This editorial from the most recent issue of Biblical Archaeology Review does an excellent job of summarizing the concerns raised by studying artefacts that were inadequately, improperly, or even illegally excavated. Within this example, comparing two scholarly books, author Hershel Shenks outlines every major problem currently being debated; I highly recommend it as a brief introduction to a typically abstruse discussion.
The major points raised include basic issues for A Year in Provenance, and my own work:
- What effect does accepting or refusing to study unprovenanced archaeological material have on scholarship, and our ultimate knowledge?
- What impact could scholarly/academic policies have on the antiquities/art market?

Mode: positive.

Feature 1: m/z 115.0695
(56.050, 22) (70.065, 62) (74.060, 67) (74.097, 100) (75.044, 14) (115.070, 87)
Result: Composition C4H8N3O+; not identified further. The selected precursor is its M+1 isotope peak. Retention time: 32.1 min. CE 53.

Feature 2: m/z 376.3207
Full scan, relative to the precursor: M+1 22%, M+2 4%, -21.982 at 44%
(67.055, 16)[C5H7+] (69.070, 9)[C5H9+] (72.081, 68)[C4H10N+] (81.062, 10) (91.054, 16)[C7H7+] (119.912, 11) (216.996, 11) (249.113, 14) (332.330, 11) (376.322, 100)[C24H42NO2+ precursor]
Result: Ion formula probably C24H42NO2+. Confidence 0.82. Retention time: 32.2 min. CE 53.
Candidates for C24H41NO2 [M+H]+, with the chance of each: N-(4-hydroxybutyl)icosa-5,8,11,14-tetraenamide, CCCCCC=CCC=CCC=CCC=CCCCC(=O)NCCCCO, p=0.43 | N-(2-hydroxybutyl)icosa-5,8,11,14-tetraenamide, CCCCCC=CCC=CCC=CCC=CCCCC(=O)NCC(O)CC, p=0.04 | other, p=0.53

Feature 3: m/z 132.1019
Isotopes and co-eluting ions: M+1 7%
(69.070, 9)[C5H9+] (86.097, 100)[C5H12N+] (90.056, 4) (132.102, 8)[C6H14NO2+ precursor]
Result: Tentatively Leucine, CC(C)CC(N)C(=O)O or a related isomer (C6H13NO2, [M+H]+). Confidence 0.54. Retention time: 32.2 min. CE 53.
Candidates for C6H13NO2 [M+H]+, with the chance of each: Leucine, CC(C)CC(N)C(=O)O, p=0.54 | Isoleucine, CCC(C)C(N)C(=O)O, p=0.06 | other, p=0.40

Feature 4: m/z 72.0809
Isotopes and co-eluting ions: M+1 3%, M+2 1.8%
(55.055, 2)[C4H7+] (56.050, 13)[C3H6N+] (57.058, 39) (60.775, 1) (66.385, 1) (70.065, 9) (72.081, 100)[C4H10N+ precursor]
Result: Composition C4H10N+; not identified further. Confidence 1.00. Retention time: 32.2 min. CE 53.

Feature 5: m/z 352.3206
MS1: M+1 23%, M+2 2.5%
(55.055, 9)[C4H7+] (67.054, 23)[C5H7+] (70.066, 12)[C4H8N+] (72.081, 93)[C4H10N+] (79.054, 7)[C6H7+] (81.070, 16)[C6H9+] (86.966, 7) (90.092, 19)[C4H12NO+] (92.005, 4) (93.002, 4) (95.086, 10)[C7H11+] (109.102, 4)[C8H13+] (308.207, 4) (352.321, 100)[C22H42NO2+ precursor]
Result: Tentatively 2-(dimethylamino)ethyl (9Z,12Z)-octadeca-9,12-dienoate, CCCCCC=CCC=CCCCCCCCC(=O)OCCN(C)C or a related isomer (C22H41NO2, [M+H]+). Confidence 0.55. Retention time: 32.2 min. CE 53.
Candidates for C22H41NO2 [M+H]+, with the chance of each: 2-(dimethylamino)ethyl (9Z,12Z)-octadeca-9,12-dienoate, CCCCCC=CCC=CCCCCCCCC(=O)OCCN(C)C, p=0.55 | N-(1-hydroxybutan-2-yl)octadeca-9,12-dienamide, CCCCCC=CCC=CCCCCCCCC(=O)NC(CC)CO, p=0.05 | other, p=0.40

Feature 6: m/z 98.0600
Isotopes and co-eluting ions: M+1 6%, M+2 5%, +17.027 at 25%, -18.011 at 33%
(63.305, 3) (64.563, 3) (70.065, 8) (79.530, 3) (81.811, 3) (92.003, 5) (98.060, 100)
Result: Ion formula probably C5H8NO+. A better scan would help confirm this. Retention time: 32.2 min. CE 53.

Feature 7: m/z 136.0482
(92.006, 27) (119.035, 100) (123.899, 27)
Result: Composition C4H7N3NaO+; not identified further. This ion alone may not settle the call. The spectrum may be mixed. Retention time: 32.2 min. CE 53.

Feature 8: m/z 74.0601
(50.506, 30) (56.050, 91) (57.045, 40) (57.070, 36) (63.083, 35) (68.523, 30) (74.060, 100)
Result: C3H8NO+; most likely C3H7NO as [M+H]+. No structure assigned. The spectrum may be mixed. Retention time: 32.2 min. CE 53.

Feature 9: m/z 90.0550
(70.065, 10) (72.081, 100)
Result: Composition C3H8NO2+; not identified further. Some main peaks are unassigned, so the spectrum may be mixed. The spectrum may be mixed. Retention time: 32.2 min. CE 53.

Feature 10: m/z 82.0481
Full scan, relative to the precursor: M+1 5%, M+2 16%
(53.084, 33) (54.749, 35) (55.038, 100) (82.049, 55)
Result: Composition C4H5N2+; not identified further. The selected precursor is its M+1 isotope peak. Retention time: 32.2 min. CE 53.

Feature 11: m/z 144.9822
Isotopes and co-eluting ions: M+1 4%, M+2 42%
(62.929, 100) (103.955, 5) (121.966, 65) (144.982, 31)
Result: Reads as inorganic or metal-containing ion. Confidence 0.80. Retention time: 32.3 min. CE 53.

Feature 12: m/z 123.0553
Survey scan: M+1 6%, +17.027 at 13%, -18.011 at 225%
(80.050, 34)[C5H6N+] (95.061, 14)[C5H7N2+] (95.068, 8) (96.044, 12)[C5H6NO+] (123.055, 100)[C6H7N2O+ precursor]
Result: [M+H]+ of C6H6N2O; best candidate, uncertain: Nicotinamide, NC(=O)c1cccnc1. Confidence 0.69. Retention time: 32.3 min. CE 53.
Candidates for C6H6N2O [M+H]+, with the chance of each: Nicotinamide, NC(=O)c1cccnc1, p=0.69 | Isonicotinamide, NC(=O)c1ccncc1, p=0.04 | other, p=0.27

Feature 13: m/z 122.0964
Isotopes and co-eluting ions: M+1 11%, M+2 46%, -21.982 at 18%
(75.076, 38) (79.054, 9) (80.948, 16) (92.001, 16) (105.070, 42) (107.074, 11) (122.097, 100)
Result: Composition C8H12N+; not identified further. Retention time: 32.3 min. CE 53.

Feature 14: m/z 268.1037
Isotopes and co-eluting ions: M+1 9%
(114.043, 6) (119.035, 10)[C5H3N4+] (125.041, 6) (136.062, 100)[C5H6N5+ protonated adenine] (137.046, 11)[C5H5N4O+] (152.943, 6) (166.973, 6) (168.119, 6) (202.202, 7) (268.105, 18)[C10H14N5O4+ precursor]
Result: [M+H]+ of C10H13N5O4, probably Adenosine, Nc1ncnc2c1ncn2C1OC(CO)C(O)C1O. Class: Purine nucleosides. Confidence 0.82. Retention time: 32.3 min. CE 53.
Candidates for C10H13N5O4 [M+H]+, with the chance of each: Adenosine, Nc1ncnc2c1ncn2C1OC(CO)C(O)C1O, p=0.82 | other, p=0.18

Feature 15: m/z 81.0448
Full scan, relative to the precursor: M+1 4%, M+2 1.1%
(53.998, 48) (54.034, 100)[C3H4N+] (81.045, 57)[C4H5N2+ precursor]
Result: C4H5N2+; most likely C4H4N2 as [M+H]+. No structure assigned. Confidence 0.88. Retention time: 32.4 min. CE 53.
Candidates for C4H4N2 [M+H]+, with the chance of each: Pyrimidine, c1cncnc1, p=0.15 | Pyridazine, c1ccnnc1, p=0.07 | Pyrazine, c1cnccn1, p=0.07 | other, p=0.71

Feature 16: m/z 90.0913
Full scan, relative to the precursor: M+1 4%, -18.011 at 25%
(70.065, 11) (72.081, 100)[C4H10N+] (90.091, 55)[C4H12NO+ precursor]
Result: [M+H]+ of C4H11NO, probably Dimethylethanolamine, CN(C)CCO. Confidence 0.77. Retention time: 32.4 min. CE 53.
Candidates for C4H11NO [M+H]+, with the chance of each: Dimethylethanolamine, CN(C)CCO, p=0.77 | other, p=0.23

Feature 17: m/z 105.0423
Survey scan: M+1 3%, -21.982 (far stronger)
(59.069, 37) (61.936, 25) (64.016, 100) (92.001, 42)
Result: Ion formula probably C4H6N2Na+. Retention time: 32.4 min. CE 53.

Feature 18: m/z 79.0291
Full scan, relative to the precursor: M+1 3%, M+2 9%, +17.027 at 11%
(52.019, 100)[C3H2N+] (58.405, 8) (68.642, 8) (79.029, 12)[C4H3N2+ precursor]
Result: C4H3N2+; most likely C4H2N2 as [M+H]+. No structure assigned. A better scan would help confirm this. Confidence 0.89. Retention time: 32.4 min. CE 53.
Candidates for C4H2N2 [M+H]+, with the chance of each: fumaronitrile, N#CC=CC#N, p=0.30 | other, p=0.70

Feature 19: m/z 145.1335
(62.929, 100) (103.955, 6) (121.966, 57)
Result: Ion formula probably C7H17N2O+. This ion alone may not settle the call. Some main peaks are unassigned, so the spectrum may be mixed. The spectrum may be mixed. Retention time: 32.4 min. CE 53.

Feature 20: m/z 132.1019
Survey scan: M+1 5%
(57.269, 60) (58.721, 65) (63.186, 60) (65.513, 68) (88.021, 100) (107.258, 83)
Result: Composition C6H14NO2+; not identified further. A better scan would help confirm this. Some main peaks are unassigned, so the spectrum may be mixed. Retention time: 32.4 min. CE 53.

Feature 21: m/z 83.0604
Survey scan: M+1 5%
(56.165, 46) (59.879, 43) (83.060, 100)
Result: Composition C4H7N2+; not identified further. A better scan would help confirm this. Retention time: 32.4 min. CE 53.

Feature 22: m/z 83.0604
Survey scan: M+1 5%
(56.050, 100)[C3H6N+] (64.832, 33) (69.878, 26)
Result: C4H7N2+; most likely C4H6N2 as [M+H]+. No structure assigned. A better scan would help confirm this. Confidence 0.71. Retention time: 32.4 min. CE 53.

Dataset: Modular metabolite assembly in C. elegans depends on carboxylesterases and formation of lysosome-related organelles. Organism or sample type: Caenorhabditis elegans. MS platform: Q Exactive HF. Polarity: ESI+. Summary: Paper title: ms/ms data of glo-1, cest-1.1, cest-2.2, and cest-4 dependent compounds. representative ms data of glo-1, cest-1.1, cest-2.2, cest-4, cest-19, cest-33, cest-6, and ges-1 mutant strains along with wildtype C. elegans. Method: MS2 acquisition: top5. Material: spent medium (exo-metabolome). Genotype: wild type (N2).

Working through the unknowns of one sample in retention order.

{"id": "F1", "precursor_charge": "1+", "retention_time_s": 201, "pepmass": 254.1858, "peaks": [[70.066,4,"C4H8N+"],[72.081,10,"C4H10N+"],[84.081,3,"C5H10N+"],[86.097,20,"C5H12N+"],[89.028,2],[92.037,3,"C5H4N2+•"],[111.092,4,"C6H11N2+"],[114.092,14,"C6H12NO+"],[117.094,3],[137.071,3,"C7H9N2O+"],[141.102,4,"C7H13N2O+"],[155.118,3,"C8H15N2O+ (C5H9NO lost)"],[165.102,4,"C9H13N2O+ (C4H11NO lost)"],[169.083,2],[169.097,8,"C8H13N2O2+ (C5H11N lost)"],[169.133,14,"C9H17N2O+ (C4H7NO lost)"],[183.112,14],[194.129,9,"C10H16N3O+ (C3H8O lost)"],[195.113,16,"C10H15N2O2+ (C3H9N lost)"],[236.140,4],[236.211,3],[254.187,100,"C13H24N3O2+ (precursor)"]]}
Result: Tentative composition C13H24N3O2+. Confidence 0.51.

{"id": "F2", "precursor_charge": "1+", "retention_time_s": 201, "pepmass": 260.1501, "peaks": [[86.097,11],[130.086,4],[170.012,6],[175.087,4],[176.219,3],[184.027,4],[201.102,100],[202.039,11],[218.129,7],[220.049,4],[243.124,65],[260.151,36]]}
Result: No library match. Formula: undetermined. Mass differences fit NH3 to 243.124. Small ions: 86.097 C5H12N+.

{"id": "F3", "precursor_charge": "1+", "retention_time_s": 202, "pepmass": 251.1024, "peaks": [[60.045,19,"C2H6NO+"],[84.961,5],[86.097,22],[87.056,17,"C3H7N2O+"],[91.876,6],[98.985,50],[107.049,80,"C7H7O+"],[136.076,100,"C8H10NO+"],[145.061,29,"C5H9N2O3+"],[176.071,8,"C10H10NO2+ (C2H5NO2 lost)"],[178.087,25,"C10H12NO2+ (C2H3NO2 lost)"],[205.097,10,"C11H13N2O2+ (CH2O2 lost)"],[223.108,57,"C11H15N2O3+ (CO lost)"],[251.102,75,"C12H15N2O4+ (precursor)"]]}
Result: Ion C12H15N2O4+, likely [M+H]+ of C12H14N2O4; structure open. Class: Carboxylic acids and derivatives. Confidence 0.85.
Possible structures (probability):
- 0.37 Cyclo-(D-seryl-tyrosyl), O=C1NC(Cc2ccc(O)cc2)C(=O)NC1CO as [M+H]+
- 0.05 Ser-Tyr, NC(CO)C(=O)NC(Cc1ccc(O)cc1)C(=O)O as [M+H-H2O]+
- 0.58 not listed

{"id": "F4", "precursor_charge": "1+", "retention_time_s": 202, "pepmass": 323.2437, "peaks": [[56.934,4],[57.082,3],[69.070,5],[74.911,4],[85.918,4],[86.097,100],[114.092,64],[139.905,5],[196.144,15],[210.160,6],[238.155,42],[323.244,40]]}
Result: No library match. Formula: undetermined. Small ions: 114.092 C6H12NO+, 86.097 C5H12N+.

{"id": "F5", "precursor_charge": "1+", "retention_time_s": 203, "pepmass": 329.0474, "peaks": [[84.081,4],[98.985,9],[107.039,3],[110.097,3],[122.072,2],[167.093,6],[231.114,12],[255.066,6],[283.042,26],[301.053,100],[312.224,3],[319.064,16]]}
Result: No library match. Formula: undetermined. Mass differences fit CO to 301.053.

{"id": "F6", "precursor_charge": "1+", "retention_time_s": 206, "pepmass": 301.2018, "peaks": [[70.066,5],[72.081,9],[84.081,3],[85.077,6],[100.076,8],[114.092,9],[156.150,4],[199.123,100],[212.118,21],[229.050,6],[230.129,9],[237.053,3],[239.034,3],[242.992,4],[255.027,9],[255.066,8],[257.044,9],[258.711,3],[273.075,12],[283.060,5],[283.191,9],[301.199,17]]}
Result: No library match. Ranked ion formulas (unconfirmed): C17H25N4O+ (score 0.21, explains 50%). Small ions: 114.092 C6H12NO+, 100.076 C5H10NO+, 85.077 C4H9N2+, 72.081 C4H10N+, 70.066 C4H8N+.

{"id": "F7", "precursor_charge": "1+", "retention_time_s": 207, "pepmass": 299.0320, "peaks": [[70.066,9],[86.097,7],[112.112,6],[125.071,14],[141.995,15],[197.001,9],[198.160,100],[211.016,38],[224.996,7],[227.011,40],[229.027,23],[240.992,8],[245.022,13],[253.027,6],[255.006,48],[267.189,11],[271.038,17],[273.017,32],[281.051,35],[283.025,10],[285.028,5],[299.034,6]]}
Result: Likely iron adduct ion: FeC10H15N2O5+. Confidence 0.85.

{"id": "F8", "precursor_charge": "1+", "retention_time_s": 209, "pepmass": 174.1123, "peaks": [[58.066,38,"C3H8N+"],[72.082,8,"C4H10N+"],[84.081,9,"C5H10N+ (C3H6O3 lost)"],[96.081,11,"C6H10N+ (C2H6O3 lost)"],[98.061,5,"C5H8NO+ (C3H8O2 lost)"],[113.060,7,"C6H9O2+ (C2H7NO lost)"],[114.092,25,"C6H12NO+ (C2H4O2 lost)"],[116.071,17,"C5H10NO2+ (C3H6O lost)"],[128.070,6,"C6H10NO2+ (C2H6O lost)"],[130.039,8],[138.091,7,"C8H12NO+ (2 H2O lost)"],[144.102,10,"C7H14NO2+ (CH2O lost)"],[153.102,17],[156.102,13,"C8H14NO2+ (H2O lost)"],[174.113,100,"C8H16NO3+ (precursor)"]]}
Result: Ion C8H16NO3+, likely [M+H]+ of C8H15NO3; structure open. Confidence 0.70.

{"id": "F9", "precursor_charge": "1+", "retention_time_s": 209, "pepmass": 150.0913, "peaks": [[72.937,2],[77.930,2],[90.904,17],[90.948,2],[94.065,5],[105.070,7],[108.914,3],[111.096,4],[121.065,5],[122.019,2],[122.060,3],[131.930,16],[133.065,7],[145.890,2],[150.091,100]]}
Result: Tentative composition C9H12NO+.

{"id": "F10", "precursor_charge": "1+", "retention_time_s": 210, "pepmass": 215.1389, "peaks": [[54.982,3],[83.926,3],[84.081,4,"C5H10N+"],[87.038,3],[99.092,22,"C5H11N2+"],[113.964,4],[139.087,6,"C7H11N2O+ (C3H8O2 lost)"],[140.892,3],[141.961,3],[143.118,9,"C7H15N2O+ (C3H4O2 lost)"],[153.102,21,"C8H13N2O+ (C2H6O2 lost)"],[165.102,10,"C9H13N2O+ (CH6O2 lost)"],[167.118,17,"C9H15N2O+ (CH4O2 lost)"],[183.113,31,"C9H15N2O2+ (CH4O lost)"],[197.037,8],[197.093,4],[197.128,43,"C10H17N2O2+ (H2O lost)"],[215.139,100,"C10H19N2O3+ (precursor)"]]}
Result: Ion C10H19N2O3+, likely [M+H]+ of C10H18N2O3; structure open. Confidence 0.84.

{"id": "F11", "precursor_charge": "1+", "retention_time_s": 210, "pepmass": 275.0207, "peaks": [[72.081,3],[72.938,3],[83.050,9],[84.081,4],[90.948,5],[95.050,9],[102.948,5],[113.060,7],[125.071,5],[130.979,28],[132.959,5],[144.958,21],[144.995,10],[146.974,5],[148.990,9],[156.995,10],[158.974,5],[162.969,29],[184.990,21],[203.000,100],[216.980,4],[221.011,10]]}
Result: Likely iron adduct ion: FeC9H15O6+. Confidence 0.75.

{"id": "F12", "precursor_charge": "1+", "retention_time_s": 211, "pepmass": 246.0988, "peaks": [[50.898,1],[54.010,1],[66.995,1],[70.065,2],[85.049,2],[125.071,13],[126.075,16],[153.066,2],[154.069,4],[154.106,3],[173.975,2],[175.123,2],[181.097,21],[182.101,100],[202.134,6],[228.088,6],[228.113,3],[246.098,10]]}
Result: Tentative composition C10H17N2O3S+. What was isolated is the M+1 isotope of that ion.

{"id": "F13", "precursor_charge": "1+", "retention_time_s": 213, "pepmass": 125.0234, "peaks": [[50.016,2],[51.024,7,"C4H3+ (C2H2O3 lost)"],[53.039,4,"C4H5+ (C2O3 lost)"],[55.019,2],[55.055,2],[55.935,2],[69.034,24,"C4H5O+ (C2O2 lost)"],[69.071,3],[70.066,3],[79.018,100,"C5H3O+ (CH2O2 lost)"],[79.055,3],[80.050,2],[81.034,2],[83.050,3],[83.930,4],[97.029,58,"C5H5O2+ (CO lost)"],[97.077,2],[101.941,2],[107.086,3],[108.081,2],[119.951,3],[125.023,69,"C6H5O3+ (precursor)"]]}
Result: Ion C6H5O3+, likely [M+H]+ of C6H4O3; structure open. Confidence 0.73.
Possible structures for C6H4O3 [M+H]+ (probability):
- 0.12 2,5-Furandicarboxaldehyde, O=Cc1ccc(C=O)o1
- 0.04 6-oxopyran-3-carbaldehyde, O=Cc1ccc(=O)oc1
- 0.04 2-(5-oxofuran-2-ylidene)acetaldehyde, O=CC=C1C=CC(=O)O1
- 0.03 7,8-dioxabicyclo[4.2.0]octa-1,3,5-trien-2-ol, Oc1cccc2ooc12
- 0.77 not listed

- How do we cope with the reality that unprovenanced artefacts are next to impossible to definitively authenticate? How can we be sure our conclusions are correct when we are not even sure if our material is real?
Biblical Archaeology Review is a publication of the Biblical Archaeology Society, and tries to balance archaeological and theological perspectives. In BAS’s words: “Written to be understood, Biblical Archaeology Review (BAR) magazine delivers the excitement of archaeology and the latest in Bible scholarship.”